“Lures” was reviewed favorably by Kirkus Reviews.
A male character in “The Perils of Believing in Santa Claus” belittles his 9-year-old son for still believing in myths and learns a powerful lesson in faith from his wife. Although most stories are told from a male point of view, a few convincingly take up a woman’s perspective—and in both cases, the women seem to know more than the men. In one sci-fi-tinged story, for example, a sister finally understands her brother’s grief because she knows what her brother wanted to hear—something that their late father never said.
For my first novel, American Zeroes, I licensed an image from Shutterstock and used it as the cover art. The image perfectly matched the idea I had for the cover: an image of the american flag that was composed of ones and zeroes. This captured the major theme of the book, of how our thinking about laws and our dealings with fellow citizens has become binary, that politicians are trying to paint everything in black and white for their own divisive agendas. I felt the image was a bargain at $15, and I was very happy about the way the cover turned out.
Today, my wife received an email from a mutual friend who forwarded her a link to a BBC article that used the same image (Personal details of nearly 200 million US citizens exposed). My initial reaction was one of validation, that because someone at the BBC used the same image it proved that the image was good. But after thinking on it a bit, that initial feeling gave way to one dominated by a more pragmatic concern. A book cover should be unique. It represents a book more than anything else, like a company’s brand.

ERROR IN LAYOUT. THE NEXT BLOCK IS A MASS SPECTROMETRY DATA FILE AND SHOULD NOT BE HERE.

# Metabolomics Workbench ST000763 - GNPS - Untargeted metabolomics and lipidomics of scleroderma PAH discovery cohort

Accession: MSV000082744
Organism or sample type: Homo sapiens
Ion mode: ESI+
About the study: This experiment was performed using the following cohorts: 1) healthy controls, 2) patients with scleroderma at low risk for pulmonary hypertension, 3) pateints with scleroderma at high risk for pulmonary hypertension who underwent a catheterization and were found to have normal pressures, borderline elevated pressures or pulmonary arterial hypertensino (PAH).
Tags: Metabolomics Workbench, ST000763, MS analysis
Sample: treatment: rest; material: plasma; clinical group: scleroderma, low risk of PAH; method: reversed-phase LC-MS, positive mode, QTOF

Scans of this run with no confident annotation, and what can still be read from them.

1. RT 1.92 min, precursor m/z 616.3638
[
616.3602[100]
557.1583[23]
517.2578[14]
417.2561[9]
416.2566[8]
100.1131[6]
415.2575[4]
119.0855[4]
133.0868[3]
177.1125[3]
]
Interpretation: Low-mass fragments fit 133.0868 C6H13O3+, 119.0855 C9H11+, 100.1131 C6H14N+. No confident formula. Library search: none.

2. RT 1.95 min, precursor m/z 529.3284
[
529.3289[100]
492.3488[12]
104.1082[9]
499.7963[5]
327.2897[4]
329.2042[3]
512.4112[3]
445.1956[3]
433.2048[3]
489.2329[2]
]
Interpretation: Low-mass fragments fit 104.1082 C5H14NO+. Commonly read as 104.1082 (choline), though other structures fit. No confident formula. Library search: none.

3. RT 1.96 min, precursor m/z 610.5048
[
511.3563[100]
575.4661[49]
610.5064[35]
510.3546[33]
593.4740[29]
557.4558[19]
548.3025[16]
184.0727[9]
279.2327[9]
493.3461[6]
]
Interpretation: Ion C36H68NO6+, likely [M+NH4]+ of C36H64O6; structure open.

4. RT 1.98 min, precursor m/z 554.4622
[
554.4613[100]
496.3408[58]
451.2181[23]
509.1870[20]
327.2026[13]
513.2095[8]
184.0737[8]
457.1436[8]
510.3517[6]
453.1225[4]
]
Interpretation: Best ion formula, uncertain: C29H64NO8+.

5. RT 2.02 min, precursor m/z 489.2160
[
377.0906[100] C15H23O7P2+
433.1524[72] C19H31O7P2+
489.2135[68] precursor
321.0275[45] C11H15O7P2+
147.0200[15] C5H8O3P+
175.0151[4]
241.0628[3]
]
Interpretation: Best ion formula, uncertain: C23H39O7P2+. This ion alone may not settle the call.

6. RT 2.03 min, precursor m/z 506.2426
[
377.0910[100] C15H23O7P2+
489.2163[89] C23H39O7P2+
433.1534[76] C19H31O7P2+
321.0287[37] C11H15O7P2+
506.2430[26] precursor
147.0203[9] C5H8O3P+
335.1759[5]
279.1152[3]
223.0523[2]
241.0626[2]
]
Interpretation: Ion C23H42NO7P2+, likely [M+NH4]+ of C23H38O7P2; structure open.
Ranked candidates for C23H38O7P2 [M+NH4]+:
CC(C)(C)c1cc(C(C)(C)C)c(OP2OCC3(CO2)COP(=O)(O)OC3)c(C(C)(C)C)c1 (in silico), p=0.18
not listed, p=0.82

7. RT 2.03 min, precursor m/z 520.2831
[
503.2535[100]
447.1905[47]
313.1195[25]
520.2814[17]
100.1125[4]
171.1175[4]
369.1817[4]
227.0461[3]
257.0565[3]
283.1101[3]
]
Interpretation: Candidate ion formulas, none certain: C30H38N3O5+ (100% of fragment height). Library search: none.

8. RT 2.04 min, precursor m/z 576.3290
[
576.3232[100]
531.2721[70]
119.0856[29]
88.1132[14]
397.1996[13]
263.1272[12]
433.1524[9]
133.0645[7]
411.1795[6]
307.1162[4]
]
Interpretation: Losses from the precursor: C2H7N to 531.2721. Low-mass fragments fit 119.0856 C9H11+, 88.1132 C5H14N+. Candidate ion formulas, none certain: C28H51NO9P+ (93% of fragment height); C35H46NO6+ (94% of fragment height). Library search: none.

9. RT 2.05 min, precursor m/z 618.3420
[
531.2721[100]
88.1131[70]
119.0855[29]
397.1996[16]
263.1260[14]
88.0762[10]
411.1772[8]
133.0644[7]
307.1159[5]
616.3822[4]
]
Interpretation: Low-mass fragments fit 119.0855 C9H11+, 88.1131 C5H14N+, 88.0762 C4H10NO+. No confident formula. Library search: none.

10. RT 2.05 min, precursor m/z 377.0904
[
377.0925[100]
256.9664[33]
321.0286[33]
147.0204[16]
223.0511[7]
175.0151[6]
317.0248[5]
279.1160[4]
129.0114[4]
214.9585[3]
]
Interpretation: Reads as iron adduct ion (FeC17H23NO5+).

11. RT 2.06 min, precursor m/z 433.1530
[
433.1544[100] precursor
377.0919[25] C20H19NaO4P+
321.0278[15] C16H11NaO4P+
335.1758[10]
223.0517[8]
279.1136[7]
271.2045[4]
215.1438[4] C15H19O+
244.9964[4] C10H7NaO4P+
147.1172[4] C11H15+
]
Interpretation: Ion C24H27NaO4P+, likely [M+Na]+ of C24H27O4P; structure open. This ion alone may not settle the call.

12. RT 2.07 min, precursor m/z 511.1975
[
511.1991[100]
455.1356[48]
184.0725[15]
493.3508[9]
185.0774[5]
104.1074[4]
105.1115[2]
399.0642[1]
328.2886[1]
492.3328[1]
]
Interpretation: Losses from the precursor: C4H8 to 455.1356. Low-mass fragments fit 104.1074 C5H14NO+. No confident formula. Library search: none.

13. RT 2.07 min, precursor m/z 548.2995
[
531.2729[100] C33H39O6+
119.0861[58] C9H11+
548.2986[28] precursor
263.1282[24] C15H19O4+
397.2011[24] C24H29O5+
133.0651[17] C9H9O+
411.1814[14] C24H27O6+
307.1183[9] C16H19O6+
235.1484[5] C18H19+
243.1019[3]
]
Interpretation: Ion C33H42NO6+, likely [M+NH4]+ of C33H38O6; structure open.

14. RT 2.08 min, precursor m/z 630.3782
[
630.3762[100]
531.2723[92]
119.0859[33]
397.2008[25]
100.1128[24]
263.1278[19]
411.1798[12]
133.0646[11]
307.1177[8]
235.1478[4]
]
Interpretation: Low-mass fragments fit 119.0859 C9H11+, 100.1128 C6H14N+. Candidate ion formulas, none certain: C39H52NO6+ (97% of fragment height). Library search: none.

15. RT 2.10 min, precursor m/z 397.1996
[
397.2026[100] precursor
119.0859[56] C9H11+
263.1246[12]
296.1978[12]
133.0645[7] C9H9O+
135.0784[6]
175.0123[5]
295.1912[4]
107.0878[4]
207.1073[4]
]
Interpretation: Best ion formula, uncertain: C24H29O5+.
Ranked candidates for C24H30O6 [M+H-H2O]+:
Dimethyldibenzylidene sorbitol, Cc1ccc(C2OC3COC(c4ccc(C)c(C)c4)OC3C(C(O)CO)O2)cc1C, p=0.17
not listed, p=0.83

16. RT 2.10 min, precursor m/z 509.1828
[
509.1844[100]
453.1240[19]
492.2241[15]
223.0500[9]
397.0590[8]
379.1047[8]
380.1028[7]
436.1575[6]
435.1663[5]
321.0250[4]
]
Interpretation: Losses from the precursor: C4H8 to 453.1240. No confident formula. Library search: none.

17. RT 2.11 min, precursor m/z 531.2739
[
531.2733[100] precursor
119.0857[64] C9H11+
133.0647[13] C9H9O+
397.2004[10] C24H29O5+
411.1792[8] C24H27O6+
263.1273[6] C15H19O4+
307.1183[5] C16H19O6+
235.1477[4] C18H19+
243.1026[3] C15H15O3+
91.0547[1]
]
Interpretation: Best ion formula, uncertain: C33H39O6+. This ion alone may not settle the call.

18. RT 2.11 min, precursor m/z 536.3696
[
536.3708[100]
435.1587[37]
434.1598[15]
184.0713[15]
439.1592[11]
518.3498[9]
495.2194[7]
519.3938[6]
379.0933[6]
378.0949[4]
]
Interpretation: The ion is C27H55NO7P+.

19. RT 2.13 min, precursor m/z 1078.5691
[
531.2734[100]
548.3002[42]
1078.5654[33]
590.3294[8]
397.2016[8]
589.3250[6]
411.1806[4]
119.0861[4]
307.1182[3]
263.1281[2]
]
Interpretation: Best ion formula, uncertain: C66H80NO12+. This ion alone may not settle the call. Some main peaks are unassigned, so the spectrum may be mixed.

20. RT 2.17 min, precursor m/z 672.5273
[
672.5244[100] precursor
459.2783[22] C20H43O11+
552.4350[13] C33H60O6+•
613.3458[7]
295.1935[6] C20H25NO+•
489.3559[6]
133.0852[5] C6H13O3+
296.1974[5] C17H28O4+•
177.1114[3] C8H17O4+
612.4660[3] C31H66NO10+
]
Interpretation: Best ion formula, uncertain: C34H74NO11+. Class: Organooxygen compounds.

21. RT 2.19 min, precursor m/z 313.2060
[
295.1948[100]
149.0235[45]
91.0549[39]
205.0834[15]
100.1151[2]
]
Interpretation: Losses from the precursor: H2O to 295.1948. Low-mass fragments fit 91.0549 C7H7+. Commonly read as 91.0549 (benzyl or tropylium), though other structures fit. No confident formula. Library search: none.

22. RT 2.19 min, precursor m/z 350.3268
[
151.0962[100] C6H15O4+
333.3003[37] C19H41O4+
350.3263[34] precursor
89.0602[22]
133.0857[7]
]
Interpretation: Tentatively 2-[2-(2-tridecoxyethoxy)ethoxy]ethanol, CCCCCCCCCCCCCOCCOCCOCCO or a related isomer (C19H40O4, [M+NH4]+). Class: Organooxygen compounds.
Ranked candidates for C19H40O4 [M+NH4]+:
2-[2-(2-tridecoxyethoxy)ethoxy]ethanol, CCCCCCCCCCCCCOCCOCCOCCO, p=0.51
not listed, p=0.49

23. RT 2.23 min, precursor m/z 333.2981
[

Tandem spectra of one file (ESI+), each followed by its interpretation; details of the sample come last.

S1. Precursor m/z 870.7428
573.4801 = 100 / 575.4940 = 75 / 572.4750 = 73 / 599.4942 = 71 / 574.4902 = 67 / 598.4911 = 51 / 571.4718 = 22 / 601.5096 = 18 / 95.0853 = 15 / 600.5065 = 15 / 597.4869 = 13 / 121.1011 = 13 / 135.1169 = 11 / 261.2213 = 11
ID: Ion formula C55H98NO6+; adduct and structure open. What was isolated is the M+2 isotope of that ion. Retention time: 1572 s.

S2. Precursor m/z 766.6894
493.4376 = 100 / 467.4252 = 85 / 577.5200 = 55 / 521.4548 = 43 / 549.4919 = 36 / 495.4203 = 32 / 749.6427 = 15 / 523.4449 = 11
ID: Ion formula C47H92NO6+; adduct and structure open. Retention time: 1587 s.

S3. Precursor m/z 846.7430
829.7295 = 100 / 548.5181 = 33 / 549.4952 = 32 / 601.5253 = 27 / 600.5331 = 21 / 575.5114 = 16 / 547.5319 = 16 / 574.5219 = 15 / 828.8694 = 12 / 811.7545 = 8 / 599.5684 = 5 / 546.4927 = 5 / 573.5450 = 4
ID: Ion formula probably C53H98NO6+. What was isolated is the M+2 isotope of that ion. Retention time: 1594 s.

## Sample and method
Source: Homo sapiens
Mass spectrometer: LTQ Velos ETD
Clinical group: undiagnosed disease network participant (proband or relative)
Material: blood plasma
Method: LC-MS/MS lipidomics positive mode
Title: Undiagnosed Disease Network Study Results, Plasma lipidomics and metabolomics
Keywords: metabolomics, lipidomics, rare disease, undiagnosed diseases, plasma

Even before this happened, I had decided to hire an artist to create original cover art for my next novel, Traffic Girl Wars. Now, I am convinced this was the right call. True, you can find many excellent images on sites like Shuttershock, and they’re really inexpensive, but I think it’s worth it to shell out the extra money and market your novel with a truly original cover.
Like short fiction? Enter to win a copy of “Lures”
Winner: Randomly selected after Giveaway has ended, up to 10 winners.
Requirements for participation
Resident of the 50 United States or the District of Columbia
18+ years of age (or legal age)
My second book, “Lures,” goes live on Amazon tomorrow, and I still have to set my keywords. I asked my wife, my mother-in-law, and my ten year-old son to write down words they would use when trying to find my book with an Amazon search.
My 10 year-old son
Careful what you fish for 😉
A review of “Lures,” by Jeremy Chacon
“You were lucky that wasn’t perfume”
We live in a divided world. The progress of our modern age has meant that a “viewpoint” – not race, gender, sexual orientation, or religion – is the new divisive force that pulls us apart at our collective seams. Populist politicians, technology, economic disparity, and social media soap boxes are the preferred points of self-segregated coffee shop discussion… IF, this is truly the case, then what Mr. DiFelice has offered us with ‘LURES’ – his collection of short stories – is perhaps the one redemptive quality that can bring our disparate society together: Humanity’s touch of the Absurd.
Andrei Winograd is a Brazilian translator and author who is as self-deprecating as he is intelligent (as you’ll see in the review). He is the author of several books that range from finance to observational humor, and if I were his agent I would tell him to combine the two. He has twice been a guest on Programa do Jô, the Brazilian equivalent of Late Night With David Letterman.
Read the review>>